South Sound Ecological Burn Program – Centralia Chronicle

Prescribed burning began in Thurston County on July 12 at Glacial Heritage near Rochester. Those operations then expanded to include the Tenalquot Prairie area through Aug. 1 when smoke from around the region shut down the operation for two weeks. Once the smoke cleared, operations resumed on 14 acres at Wolf Haven near Tenino.

Olympia Named a Top 100 Place to Live

The capital of Washington, this modest-sized city offers vibrant culture, a charming downtown and a range of outdoor activities for residents. Nisqually National Wildlife Refuge, Tumwater Falls Park and Wolf Haven International are just three of many natural attractions, and Puget Sound provides fantastic views, boating opportunities and great seafood.

January 2018 World of Wolves – Beginning the New Year on a Positive Note

Thank you to each and every one of you! Although you can’t see our gratitude, we feel as exuberant as our “Fresno Four” family of red wolves.

Tribute to Rocco

Rocco joins in a howl

Rocco joins in a howl

Today we pay tribute to Rocco, a male gray wolf who passed away in December. With his tawny coat and amber eyes, Rocco was stunning. Rocco and his sister, Natasha, came to live at Wolf Haven in 2005, after spending their first two years of life in private ownership.

Aside from a recurring skin issue during the rainy season, Rocco appeared to be a healthy and well-adjusted wolf, and celebrated his 14th birthday last spring.  By then, he was living with his fourth companion, a female gray wolf named Sitka Rose, (having outlived his previous three enclosure mates).

Roccos first official adoption photo, 2005.

Rocco’s first official “adoption” photo, 2005. (Julie Lawrence photo)

When animal care staff conducted the walk-through on Friday December 8, Rocco didn’t come to the fence for treats like he normally did. Instead, he paced, seemed disoriented and had a noticeable head tilt.  All symptoms were consistent with either post seizure or stroke. Animal care tried to offer him a meatball with medication, but he was not interested in food (very atypical for him). Given his condition and age, a seizure or stroke is not uncommon and we have observed it many times before in our senior residents. Because it would have been severely detrimental to catch him up (he is not tractable so it would have been stressful for him), the decision was made to let him be and monitor him closely. Even had we brought him into the clinic, there would not have been anything we could have done other than just wait and see- either he was going to rebound or he wasn’t. Whatever the outcome, we wanted it to be as peaceful and as least stressful as possible for him and his long-time friend, Sitka.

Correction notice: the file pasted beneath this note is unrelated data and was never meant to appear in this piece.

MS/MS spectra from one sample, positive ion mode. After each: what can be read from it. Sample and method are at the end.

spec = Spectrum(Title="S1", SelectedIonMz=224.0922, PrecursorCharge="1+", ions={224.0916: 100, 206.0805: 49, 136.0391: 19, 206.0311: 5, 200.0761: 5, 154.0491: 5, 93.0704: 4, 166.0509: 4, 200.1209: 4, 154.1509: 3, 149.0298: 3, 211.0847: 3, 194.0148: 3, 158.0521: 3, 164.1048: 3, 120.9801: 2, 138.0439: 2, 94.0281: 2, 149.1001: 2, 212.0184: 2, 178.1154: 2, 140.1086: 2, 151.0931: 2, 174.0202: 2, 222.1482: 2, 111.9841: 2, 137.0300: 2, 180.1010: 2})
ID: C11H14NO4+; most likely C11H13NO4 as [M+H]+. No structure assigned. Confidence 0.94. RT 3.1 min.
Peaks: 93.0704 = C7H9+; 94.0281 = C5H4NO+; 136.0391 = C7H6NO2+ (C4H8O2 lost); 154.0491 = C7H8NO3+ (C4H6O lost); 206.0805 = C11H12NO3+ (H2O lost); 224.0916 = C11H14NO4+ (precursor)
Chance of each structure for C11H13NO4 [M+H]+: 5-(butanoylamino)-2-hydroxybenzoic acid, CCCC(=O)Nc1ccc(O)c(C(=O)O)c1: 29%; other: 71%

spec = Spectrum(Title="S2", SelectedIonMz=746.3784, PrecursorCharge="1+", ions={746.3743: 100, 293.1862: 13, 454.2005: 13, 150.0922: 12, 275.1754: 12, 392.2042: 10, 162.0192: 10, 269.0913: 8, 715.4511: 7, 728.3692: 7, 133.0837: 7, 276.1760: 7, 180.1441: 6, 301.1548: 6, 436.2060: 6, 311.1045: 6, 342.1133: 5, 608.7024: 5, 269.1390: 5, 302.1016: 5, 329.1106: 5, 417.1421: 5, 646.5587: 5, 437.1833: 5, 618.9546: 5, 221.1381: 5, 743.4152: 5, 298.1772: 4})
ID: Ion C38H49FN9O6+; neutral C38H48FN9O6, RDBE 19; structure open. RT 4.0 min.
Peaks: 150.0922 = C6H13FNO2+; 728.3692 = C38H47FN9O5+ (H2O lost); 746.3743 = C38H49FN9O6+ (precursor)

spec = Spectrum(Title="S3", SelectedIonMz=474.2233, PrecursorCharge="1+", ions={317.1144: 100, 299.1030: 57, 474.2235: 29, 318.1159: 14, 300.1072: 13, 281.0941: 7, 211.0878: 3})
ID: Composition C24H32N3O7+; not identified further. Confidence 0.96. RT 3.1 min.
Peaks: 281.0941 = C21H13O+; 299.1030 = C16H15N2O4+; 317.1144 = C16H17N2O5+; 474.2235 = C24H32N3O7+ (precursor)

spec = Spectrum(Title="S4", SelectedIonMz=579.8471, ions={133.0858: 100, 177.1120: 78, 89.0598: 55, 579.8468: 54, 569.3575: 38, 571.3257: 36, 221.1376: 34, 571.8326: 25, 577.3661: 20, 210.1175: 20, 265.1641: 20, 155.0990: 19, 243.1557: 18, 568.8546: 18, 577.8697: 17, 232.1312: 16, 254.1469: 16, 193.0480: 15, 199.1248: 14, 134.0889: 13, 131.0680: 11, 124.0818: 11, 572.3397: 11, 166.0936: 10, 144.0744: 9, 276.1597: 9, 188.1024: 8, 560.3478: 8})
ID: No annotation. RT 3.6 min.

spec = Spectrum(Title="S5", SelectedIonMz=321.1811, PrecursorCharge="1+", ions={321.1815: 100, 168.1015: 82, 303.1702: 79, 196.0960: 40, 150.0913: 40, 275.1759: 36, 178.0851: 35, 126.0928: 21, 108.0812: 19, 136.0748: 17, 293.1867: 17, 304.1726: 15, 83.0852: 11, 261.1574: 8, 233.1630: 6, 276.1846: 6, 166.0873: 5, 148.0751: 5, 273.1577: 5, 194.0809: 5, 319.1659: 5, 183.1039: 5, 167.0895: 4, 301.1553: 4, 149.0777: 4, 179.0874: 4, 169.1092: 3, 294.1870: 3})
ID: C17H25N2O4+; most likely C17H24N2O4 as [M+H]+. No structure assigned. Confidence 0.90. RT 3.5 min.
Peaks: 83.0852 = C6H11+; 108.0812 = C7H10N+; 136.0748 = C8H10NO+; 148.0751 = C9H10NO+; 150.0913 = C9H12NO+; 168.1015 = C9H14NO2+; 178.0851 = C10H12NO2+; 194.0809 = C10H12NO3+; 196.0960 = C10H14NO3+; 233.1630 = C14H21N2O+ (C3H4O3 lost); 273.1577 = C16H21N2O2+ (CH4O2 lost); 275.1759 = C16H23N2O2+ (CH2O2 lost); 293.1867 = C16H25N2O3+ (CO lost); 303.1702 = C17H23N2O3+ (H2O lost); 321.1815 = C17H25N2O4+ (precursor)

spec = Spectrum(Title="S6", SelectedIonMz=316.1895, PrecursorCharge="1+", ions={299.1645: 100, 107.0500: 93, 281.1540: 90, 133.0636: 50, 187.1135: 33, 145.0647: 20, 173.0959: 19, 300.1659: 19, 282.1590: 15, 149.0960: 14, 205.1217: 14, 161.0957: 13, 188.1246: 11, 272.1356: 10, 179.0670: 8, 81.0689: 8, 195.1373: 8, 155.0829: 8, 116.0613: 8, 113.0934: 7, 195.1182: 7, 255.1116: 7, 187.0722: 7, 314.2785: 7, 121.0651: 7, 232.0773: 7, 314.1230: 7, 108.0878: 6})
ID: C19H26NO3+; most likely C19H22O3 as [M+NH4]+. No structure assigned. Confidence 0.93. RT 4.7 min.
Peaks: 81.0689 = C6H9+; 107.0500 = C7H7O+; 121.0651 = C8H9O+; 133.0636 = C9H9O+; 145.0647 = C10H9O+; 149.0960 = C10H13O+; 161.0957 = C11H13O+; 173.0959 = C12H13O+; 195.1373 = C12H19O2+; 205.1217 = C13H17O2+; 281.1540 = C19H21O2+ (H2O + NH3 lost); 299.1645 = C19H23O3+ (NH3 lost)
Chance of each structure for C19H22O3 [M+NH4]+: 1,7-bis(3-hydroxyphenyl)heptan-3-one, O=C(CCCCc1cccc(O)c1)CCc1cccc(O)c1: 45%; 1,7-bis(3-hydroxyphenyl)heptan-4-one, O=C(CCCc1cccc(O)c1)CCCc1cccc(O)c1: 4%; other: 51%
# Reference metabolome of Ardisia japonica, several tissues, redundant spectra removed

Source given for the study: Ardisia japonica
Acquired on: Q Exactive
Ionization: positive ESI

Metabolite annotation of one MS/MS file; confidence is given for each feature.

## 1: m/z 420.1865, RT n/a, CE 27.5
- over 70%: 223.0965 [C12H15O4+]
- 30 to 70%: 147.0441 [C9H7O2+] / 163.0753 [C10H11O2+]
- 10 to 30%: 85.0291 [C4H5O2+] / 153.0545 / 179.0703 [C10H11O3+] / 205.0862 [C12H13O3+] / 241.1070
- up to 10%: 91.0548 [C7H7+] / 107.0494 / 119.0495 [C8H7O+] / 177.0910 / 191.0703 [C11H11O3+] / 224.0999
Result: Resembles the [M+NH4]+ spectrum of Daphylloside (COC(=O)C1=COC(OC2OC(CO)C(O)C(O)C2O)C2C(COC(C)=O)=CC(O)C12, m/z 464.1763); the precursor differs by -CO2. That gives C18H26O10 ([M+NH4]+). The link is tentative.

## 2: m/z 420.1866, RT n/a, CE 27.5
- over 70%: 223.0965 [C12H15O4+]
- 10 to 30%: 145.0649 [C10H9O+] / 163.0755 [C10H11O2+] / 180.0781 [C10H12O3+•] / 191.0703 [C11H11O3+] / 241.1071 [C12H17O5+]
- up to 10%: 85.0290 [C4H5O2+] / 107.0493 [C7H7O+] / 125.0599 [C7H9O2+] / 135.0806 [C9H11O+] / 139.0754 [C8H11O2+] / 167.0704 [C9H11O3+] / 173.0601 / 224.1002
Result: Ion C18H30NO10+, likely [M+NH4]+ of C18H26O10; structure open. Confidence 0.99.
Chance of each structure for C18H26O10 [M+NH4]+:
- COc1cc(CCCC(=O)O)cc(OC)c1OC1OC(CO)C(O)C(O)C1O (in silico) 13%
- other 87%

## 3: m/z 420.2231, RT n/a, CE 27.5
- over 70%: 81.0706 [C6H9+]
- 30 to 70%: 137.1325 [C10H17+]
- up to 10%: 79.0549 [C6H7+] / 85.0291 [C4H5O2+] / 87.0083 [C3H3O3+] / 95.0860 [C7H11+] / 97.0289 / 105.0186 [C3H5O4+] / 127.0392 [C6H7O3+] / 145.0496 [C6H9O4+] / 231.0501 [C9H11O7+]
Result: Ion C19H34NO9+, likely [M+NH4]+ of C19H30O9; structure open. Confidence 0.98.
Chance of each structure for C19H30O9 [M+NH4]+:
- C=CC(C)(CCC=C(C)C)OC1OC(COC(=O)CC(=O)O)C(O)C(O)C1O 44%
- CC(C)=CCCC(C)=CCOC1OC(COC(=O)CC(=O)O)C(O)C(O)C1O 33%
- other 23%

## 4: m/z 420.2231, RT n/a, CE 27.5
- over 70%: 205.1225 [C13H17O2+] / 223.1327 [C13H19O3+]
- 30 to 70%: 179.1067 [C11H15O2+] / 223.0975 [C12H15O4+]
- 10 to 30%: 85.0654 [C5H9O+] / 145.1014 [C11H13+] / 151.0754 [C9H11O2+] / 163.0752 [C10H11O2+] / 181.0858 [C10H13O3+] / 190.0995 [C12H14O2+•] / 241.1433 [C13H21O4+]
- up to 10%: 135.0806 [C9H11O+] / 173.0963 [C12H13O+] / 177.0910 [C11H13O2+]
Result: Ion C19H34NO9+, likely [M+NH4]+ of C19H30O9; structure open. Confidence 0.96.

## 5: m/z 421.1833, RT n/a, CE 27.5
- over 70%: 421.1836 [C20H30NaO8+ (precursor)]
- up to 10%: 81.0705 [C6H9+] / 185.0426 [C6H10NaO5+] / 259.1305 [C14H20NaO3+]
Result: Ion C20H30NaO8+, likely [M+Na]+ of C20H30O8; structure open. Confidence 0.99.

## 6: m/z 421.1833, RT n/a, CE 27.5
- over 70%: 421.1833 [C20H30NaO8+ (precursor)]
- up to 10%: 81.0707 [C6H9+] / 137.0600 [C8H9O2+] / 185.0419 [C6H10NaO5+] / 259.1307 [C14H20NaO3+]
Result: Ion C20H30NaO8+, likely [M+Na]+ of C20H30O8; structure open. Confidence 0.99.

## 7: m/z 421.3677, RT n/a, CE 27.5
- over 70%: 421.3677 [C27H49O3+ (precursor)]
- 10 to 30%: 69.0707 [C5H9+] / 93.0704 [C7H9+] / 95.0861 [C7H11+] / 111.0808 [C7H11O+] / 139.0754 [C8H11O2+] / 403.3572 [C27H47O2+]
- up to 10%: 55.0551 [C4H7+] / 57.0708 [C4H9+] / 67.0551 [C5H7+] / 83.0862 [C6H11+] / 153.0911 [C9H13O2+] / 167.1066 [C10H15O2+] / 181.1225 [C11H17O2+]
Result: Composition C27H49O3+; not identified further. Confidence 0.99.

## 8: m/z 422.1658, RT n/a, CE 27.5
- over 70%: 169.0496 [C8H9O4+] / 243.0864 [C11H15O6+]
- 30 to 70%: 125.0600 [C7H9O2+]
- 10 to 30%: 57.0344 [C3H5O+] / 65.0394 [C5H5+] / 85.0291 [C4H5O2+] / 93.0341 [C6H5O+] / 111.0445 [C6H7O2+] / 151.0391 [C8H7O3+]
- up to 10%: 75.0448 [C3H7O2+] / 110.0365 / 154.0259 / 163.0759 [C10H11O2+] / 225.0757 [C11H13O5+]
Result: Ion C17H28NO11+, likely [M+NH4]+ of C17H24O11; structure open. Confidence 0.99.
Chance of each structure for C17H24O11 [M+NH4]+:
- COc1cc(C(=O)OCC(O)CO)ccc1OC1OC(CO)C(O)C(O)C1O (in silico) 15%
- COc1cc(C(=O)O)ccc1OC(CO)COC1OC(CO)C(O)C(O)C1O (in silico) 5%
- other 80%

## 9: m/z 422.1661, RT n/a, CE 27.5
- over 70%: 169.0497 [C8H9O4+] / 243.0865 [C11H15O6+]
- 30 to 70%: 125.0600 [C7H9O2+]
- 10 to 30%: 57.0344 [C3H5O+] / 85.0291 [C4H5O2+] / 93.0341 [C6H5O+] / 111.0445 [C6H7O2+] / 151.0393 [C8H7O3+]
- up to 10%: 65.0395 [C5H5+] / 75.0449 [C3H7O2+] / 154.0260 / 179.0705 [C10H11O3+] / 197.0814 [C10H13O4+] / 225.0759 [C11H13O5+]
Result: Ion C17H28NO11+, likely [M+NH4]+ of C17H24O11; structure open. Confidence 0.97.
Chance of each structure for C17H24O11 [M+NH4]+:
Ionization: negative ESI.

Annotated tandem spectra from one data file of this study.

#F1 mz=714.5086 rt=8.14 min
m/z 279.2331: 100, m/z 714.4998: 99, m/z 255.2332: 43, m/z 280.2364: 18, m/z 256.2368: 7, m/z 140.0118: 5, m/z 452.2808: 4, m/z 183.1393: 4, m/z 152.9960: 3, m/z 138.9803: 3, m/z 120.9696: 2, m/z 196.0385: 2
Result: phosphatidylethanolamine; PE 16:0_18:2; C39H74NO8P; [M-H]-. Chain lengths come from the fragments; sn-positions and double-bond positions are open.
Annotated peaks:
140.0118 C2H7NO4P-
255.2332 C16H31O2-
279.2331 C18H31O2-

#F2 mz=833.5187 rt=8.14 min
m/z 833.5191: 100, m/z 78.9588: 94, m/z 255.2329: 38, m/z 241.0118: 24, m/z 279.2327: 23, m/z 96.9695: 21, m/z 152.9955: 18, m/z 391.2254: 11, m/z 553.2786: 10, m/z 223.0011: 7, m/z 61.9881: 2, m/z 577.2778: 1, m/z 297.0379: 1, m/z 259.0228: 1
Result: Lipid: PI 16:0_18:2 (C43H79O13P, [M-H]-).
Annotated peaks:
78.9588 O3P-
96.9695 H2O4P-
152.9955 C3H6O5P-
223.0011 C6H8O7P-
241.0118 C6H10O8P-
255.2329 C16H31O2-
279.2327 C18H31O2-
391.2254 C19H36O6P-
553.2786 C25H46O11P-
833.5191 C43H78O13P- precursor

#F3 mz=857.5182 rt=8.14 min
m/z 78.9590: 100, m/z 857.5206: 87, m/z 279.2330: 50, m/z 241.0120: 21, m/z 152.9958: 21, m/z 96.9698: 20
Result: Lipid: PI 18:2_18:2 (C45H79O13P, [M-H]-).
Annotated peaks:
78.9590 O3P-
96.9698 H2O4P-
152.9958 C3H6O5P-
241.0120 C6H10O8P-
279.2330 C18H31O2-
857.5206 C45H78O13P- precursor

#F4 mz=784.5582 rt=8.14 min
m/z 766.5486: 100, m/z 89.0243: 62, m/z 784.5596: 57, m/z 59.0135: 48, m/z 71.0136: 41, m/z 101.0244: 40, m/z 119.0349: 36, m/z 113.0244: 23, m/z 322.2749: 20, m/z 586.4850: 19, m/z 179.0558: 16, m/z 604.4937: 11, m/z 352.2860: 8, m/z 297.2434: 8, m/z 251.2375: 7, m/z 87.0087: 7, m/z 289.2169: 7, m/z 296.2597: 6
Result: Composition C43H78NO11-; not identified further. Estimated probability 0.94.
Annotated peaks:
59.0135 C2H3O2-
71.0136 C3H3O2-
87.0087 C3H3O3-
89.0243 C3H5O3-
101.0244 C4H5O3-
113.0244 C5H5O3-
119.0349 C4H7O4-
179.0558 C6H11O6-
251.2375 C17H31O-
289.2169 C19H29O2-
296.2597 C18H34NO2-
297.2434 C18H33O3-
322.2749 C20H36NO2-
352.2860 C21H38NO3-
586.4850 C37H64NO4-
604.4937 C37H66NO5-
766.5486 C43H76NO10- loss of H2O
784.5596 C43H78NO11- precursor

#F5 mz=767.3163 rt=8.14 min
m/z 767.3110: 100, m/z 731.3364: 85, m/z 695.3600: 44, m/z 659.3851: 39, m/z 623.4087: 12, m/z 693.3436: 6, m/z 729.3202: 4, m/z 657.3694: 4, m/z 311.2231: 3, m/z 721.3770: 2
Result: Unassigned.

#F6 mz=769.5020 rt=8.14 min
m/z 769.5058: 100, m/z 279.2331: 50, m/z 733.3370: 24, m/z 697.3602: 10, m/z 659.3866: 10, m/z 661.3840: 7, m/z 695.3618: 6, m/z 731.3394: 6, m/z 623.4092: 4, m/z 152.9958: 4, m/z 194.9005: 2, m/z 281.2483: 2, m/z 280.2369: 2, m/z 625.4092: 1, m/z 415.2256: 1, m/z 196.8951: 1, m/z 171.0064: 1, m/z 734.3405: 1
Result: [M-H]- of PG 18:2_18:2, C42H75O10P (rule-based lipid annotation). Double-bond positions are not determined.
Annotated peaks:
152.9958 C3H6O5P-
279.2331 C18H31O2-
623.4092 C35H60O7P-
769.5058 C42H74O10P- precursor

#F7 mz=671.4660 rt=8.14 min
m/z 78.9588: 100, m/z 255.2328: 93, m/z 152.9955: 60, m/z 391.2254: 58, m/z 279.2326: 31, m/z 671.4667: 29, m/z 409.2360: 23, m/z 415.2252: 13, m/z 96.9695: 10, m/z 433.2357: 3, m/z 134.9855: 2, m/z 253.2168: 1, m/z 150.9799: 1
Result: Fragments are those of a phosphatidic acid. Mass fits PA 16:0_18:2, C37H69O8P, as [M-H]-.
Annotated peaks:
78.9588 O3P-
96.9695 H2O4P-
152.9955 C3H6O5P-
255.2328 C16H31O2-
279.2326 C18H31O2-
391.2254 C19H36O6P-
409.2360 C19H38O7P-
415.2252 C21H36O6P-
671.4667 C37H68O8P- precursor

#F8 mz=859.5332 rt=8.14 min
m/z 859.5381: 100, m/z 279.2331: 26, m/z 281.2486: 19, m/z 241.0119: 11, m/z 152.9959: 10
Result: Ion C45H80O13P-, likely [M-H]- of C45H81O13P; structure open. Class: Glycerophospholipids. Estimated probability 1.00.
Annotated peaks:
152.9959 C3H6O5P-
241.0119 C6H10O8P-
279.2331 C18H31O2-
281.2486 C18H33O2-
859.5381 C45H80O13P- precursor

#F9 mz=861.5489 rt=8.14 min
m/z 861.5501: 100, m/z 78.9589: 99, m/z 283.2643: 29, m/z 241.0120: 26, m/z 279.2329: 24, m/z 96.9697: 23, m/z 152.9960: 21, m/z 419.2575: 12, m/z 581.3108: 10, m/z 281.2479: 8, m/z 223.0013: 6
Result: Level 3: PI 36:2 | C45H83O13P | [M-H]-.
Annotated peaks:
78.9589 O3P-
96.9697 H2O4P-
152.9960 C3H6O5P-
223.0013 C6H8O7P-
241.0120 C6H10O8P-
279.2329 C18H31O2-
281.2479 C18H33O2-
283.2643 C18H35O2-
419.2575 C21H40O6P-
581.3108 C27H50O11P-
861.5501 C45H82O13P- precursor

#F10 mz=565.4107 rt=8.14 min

After spending the remaining morning and part of the afternoon pacing his enclosure, Rocco finally settled and lay down. When we checked on him just before dusk, Rocco was sleeping in the back of his enclosure. When he couldn’t be seen during the following morning walk-through, animal care staff went into the enclosure to search for him. Rocco was found in his den, tucked into a very deep chamber; he had passed sometime during the night. He looked very peaceful in that private space he had chosen as his last refuge.

Roccos final adoption photo. Julie Lawrence photo.

Rocco’s final adoption photo, 2017. ( Julie Lawrence photo)

Rocco is survived by his beautiful and playful friend Sitka who will surely miss him, as will all of us at Wolf Haven. We thank you for your support in providing a lifetime, loving home for Rocco and his three companions through all these years.

May your journey continue in peace, sweet Rocco.